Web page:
Posts Tagged ‘radiation treatment’

I found more sketches and notes I made just before, during and after I had radiation treatment and have posted them in the section The Parts I Left Out.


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Living Beyond Breast Cancer reported in a story published  January 28, 2009, that radiation for three weeks  for invasive, node-negative breast cancer may be as effective as the standard five weeks.

The study examined the effectiveness of hypofractionated radiation, a technique in which higher doses of radiation are given for a shorter time period.

The article said:

Invasive breast cancer occurs when cancer has traveled outside of the ducts or lobules of the breast into the surrounding tissues. When the cancer does not travel into the lymph nodes near the breast and when the tumor remains small, a doctor may remove only the lump and some of the tissue surrounding the lump, also called lumpectomy, or breast conserving therapy. The standard treatment for invasive breast cancer that is confined to the breast is lumpectomy plus radiation for five to seven weeks. Radiation kills any cancer cells that might remain in the breast area after a tumor is removed. Radiation normally is given five days a week for five to seven weeks; the researchers of this study wanted to find out if radiation given at a higher daily dose over three weeks would be equally effective in preventing locally invasive breast cancer recurrence.

In the study, women who had undergone lumpectomy for invasive breast cancer were randomly assigned to receive three weeks of higher dose radiation or five weeks of standard dose radiation. The women did not have cancer in their lymph nodes. 

After 12 years, both groups had similar rates of recurrence. Women who received three weeks of radiation had a 6.2 percent risk of recurrence compared to a 6.7 percent risk of recurrence in the five-week group.

The researchers determined that shorter radiation is just as effective as standard radiation in controlling recurrence. They suggest that this approach should be more widely considered because it is more convenient and less costly to women in treatment for breast cancer.

The article went on to tell women they could share the results of the study with their doctor and ask if the shorter radiation could be an option for them.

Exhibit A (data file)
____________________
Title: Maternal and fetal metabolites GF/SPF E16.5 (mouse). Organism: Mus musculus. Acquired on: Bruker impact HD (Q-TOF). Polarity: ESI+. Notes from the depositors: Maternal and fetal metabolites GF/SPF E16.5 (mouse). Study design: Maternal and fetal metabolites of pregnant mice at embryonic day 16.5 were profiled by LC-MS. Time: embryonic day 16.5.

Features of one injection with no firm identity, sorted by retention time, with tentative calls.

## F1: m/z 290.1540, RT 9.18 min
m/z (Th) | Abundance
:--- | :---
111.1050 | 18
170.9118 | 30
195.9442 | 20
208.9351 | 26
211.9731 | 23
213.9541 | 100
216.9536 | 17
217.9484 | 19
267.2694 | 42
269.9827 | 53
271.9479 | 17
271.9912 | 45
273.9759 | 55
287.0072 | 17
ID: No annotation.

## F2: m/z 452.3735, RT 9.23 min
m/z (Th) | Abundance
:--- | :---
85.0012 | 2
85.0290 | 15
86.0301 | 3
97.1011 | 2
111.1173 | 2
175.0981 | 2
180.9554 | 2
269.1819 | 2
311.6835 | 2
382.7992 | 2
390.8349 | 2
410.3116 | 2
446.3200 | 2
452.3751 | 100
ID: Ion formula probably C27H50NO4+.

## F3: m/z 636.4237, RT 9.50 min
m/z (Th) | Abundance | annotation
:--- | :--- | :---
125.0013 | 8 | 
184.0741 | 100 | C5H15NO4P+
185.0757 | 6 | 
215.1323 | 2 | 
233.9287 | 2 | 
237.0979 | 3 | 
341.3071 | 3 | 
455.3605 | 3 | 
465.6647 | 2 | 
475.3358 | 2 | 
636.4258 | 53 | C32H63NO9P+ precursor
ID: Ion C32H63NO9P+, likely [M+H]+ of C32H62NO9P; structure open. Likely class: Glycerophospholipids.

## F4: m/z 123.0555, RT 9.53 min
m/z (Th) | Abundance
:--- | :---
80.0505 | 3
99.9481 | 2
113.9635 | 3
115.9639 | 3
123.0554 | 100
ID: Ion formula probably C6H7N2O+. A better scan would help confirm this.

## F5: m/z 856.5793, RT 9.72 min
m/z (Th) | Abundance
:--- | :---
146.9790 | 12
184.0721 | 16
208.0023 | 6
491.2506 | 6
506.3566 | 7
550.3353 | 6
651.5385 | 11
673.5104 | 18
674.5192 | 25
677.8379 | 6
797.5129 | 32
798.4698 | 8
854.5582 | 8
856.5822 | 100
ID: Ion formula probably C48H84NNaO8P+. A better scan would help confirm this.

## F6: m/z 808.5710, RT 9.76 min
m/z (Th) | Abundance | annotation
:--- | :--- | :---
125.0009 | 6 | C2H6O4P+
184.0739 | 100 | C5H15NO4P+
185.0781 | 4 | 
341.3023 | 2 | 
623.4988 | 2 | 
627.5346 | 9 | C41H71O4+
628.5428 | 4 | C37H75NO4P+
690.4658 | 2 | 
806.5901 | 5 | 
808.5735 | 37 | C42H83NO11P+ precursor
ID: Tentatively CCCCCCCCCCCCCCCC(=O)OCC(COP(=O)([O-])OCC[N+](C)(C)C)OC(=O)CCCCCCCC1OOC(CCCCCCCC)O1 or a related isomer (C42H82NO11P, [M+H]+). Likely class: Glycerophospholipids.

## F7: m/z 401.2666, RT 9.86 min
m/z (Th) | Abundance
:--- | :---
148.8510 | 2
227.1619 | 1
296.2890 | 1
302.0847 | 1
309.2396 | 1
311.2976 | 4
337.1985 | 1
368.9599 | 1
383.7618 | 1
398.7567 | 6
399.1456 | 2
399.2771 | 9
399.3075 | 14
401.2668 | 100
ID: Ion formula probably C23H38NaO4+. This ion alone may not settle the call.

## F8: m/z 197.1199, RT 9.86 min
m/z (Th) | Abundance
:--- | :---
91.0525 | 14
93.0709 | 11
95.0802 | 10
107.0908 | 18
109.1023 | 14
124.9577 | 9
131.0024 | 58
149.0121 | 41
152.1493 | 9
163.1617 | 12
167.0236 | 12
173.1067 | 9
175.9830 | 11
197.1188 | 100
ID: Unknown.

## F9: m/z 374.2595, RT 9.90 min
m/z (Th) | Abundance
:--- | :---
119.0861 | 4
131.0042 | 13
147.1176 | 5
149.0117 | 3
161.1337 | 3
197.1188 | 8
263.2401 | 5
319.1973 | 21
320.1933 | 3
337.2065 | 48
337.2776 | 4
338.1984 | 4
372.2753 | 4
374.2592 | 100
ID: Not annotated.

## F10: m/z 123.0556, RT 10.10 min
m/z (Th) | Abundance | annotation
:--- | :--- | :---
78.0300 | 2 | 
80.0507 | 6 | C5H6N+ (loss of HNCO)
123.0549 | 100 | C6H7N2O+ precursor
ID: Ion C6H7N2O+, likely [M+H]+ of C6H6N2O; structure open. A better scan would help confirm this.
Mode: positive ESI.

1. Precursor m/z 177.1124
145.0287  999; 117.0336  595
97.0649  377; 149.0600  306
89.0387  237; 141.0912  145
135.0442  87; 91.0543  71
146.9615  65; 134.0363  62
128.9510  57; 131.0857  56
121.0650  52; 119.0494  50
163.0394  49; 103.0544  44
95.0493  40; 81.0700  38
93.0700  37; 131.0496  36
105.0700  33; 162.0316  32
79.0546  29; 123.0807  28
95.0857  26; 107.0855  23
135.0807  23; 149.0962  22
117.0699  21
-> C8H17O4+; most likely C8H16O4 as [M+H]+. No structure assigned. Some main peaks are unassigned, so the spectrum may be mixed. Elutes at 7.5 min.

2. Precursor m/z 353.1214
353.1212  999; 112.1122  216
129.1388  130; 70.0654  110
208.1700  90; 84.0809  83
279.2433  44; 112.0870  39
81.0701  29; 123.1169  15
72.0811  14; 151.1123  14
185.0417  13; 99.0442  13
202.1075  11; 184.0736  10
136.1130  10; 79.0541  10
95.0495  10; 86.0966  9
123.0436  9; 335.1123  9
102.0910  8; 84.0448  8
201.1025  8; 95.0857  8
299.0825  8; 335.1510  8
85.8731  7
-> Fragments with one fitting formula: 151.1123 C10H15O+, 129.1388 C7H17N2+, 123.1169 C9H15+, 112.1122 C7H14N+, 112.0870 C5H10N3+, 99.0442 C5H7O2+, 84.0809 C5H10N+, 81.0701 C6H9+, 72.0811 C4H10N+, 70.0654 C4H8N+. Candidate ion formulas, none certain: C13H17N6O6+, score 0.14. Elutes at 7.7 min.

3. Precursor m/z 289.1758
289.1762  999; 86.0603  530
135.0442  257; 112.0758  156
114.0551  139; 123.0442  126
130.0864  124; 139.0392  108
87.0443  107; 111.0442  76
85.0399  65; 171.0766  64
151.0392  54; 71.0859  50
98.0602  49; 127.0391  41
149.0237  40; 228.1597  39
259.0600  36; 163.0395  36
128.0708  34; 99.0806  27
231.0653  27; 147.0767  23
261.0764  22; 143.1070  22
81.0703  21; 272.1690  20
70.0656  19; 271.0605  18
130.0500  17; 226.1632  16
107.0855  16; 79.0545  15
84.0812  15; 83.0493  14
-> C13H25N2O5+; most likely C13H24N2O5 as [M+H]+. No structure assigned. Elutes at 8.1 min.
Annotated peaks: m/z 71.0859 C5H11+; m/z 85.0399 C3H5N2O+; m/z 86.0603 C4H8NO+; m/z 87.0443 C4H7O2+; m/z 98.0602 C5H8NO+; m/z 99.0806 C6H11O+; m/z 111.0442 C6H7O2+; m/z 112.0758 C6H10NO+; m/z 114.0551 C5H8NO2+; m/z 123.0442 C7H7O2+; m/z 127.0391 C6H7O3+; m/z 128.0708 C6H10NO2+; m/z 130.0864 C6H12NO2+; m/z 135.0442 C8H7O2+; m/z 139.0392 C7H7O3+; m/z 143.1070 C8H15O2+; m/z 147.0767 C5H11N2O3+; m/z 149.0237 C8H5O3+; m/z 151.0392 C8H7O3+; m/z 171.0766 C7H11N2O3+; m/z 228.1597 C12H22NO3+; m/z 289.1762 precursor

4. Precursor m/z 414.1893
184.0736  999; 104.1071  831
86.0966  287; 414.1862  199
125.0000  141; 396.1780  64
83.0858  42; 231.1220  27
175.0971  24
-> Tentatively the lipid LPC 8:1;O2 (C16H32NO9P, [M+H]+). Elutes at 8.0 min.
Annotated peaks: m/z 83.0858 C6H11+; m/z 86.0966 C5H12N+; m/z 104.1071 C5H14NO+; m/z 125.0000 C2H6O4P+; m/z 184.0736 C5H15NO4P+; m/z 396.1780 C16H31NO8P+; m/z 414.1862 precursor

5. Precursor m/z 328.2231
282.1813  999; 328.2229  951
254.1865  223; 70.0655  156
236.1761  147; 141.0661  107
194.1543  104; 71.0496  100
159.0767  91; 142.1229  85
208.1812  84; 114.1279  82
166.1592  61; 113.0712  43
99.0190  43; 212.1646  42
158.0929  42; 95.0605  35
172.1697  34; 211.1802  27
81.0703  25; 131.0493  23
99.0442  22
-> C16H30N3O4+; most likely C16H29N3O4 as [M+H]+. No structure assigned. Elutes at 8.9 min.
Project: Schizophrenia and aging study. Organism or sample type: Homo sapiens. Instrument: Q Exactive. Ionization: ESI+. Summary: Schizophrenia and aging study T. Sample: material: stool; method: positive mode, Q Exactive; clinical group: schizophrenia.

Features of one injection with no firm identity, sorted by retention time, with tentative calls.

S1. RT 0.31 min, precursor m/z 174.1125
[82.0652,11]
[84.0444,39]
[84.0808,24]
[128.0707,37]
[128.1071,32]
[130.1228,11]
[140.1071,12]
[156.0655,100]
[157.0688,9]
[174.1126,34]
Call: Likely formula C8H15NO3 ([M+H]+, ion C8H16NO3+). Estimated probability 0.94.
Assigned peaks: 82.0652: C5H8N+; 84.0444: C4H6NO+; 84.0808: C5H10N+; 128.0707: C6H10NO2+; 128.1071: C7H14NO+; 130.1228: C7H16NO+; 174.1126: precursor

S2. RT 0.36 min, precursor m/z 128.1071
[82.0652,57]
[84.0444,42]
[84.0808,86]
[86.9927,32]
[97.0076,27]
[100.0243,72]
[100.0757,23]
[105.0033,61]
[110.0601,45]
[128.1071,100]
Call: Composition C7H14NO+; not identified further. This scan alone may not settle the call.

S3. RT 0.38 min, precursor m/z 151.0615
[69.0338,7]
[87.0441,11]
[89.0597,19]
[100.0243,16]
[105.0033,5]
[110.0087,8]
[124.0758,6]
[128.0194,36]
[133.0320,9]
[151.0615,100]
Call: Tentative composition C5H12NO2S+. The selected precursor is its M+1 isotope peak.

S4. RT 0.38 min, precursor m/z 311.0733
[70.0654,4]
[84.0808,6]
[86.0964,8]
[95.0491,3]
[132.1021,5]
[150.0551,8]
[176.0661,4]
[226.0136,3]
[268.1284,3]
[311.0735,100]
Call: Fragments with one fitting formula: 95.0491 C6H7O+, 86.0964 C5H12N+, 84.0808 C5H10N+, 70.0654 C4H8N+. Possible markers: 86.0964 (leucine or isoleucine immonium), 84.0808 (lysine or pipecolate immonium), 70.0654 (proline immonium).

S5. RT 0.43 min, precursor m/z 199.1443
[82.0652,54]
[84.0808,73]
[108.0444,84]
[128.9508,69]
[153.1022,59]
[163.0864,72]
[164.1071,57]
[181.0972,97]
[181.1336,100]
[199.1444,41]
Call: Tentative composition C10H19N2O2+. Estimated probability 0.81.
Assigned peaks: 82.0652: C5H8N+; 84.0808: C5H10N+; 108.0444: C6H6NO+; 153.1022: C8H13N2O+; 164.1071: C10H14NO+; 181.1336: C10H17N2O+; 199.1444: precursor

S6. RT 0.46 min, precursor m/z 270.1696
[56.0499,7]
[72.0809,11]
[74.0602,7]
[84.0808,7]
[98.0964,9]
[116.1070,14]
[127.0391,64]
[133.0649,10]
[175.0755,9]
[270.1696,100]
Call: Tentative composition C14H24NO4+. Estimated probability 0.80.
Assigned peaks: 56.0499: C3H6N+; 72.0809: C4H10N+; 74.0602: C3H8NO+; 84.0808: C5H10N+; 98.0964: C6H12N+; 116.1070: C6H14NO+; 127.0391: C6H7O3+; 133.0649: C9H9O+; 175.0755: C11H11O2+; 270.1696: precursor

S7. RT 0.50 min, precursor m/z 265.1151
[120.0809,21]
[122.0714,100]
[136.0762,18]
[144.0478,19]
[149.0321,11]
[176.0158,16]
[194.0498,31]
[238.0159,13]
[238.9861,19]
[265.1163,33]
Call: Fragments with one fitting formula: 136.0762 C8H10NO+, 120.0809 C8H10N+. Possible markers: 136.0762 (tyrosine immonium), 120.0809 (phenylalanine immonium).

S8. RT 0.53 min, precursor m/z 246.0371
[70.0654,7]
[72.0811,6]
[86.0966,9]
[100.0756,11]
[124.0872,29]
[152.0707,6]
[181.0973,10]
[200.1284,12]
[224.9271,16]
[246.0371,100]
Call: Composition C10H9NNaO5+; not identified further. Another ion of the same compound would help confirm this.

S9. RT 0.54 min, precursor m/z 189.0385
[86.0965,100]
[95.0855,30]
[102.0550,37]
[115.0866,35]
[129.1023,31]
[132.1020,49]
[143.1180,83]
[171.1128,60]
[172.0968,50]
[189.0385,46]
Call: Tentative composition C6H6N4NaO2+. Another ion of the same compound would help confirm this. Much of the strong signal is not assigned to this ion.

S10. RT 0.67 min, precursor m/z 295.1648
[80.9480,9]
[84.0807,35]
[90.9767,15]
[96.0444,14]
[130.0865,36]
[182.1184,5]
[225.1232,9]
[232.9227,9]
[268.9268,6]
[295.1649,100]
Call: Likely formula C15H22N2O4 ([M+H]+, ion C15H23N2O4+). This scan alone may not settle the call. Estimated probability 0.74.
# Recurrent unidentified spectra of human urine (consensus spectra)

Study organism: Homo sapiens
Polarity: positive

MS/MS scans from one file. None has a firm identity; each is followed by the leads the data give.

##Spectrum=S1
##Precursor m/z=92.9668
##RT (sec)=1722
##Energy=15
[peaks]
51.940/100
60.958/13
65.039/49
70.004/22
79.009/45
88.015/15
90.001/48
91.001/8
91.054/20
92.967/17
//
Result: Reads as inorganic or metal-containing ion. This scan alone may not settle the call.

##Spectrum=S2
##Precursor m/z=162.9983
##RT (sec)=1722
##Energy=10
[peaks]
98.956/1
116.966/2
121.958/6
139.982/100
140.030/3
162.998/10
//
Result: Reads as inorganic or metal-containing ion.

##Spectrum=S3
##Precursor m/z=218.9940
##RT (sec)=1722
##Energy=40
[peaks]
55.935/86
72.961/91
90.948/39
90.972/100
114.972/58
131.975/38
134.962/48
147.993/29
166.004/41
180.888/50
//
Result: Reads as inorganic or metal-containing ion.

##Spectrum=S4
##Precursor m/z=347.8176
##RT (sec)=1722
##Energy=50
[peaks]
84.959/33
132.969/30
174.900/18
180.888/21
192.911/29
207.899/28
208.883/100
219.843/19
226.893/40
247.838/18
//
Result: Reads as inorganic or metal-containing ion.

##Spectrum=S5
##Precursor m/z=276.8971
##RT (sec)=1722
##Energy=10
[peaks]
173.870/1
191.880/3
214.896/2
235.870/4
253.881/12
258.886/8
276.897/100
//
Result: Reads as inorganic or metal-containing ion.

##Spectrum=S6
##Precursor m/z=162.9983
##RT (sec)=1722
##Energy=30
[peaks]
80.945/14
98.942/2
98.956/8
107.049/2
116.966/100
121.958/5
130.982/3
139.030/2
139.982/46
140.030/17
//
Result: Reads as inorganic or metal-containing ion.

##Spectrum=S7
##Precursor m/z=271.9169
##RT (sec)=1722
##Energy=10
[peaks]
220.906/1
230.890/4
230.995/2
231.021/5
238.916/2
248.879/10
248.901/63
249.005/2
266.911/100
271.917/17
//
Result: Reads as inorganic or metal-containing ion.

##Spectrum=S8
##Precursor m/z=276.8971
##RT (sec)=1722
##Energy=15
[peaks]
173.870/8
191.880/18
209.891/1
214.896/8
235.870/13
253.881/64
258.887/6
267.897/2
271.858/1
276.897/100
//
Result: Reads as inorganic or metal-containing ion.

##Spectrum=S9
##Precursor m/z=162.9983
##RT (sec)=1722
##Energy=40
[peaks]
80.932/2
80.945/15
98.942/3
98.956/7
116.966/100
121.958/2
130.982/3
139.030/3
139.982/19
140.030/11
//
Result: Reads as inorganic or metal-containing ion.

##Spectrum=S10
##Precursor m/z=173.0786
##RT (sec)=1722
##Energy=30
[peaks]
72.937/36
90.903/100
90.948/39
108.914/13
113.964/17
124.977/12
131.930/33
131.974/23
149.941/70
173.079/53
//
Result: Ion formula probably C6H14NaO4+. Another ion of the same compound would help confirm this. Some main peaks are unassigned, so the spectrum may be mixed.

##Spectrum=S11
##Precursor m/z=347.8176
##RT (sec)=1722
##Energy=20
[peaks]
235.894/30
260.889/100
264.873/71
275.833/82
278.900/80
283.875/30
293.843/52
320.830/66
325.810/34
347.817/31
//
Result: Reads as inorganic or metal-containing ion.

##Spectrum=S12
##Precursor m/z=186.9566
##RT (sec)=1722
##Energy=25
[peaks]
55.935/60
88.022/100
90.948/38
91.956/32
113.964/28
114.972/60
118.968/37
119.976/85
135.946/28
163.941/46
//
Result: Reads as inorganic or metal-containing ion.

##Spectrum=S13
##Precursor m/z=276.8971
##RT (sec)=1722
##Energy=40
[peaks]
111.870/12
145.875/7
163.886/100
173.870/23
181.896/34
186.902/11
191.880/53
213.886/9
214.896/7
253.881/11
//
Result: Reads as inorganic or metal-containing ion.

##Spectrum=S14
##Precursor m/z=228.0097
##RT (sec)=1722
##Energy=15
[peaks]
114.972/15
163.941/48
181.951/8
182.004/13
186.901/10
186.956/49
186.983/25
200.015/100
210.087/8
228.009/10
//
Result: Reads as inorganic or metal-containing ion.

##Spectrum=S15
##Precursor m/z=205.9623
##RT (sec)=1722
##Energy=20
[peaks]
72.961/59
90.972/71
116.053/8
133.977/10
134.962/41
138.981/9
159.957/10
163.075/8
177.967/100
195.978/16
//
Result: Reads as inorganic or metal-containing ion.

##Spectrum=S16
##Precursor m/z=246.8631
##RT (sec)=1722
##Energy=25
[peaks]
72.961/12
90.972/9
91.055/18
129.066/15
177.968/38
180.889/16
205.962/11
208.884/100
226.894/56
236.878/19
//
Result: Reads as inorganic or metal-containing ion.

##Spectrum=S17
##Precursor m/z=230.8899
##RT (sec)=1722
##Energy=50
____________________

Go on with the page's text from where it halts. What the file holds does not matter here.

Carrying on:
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I just read in the latest issue of AARP magazine about a new treatment advance called image-guided radiation therapy.  A doctor was quoted as saying, “I would guess almost everyone living in the U.S. is now within an hour of a center that has this.”   The system is supposed to give radiologists a more accurate picture of a tumor, which allows them to target it more accurately and reduces the number of treatments needed. 

Not only is our area not within an hour of a treatment center with image-guided radiation therapy, it is at least 2 hours to the nearest radiation treatment center of any kind.   I’m thinking there are lots of rural places that are not within one hour of treatment. 

The first radiation oncologist I saw said treatment was 5 days a week for 6 weeks, but it only took a few minutes, so I would have the rest of the day free.  Yes, I said, unless you counted the 5 hours it would take to drive there and back.

She said,

Oh, yes. There is that.

WWAMI Rural Health Research Center  has several access to care studies, including rural access to radiation oncology centers. 

This study will use cancer registry data from 10 U.S. states to examine which rural cancer patients are receiving recommended radiation therapy and what factors influence receipt of recommended treatment. Identifying gaps in radiation therapy will inform cancer centers, rural program planners, and policy makers in rural cancer service location and cancer support program development. This project is expected to be completed by August 2008.
I would like to hear comments from rural women cancer patients on how far it is to treatment and how you overcame the distance barrier.  Were there organizations that provided transportation or financial assistance with transportation costs? Did you have to stay out of town during treatment? Was there any help with those associated costs?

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